AMSTERDAM — The WorldDAB conference “Radio Distribution Strategies for a Connected World” focused on new and innovative ways to reach and attract audiences in a connected world.
During the event, Jørn Jensen, senior adviser at NRK, highlighted how the advent of digital radio reversed the trend of radio listening figures in Norway. For years the overall listening values had been slightly decreasing, similar to what was happening in the rest of Europe.
In 2019, after the completion of the FM switchoff, the listening figures began to rise again, he explained. Clearly, the need to replace a legacy radio receiver with a new, digital-capable one did not scare Norwegians, driving them to leave radio behind and massively embrace alternative audio platforms.
“DAB gave Norwegian listeners a much wider choice,” said Jensen. “Apart from moving from three to 15 national radio channels, 35% of all radio listening is now to ‘digital only’ stations, which previously did not exist.”
Norwegian broadcasters were able to design new stations for smaller target groups outside the mainstream market. The NRK station P1+ (targeting listeners over 55), for example, rose to 6th position during its first week on air.
Also, radio commercial revenues can benefit from the digital radio adoption. Even if the United Kingdom experienced a false start with DAB, after 2010 digital radio definitely had a stable comeback there, and now the U.K. is a leading market for DAB.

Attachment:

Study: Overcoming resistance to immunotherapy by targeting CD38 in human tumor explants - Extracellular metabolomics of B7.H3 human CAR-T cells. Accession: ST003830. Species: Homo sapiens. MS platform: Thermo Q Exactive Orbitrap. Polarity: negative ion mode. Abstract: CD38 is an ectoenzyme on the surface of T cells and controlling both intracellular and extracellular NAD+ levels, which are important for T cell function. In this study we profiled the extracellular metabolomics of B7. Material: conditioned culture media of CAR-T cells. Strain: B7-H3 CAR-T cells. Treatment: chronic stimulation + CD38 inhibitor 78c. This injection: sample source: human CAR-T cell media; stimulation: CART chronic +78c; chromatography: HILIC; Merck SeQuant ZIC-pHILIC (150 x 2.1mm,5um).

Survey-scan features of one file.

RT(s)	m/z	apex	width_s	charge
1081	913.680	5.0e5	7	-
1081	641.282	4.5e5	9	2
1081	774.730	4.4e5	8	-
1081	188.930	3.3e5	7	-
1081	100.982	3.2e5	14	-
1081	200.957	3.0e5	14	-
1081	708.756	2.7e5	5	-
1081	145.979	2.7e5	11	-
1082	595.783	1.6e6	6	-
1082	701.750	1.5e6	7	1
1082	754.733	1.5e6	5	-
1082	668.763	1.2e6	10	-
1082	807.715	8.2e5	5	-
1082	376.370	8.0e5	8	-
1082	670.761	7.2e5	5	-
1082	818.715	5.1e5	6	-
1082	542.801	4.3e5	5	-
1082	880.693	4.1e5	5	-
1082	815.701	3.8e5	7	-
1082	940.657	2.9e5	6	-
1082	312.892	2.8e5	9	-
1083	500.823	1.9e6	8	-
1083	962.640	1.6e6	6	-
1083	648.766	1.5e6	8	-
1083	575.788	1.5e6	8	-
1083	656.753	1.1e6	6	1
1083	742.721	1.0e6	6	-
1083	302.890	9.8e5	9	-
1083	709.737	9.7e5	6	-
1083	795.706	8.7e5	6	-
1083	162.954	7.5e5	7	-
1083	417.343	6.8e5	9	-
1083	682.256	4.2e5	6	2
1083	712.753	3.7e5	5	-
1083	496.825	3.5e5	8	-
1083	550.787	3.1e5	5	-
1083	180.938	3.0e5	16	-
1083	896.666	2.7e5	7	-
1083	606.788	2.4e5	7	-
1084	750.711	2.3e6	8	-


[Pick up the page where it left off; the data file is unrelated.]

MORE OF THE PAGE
Overall radio commercial revenue (including FM) followed the rising trend of digital radio popularity. Patrick Hannon, WorldDAB president, emphasized that overall commercial revenues climbed up by 24% from 2014 to 2018.
“Commercial broadcasters usually see more competition and more costs in the
DAB market,” Hannon said. “But DAB gave them the opportunity to establish national brands, which are transforming the perception of commercial radio in the U.K.” In his opinion, national brands are at the heart of the revenue growth.
The WorldDAB session also focused on the need for broadcast digital radio to secure its place through a fluid distribution mix of the advanced markets are now experiencing all around the world.
The session’s speaker panel also included Graham Dixon, head of radio at the EBU); Michael McEwen, director general for NABA; Simon Mason, head of broadcast radio technology at Arqiva, Andrew Murphy, lead research engineer at BBC R&D; Jordi Gimenez, project leader 5G at Institut für Rundfunktechnik; and Jacqueline Bierhorst, on behalf of Radioplayer Worldwide.
All the speakers agreed that a multiplatform digital radio strategy is necessary to preserve the value proposition of radio in a connected and evolving world.
“We have to maintain trustability and relevance — our content has no value, unless people are using it,” Jørn Jensen concluded.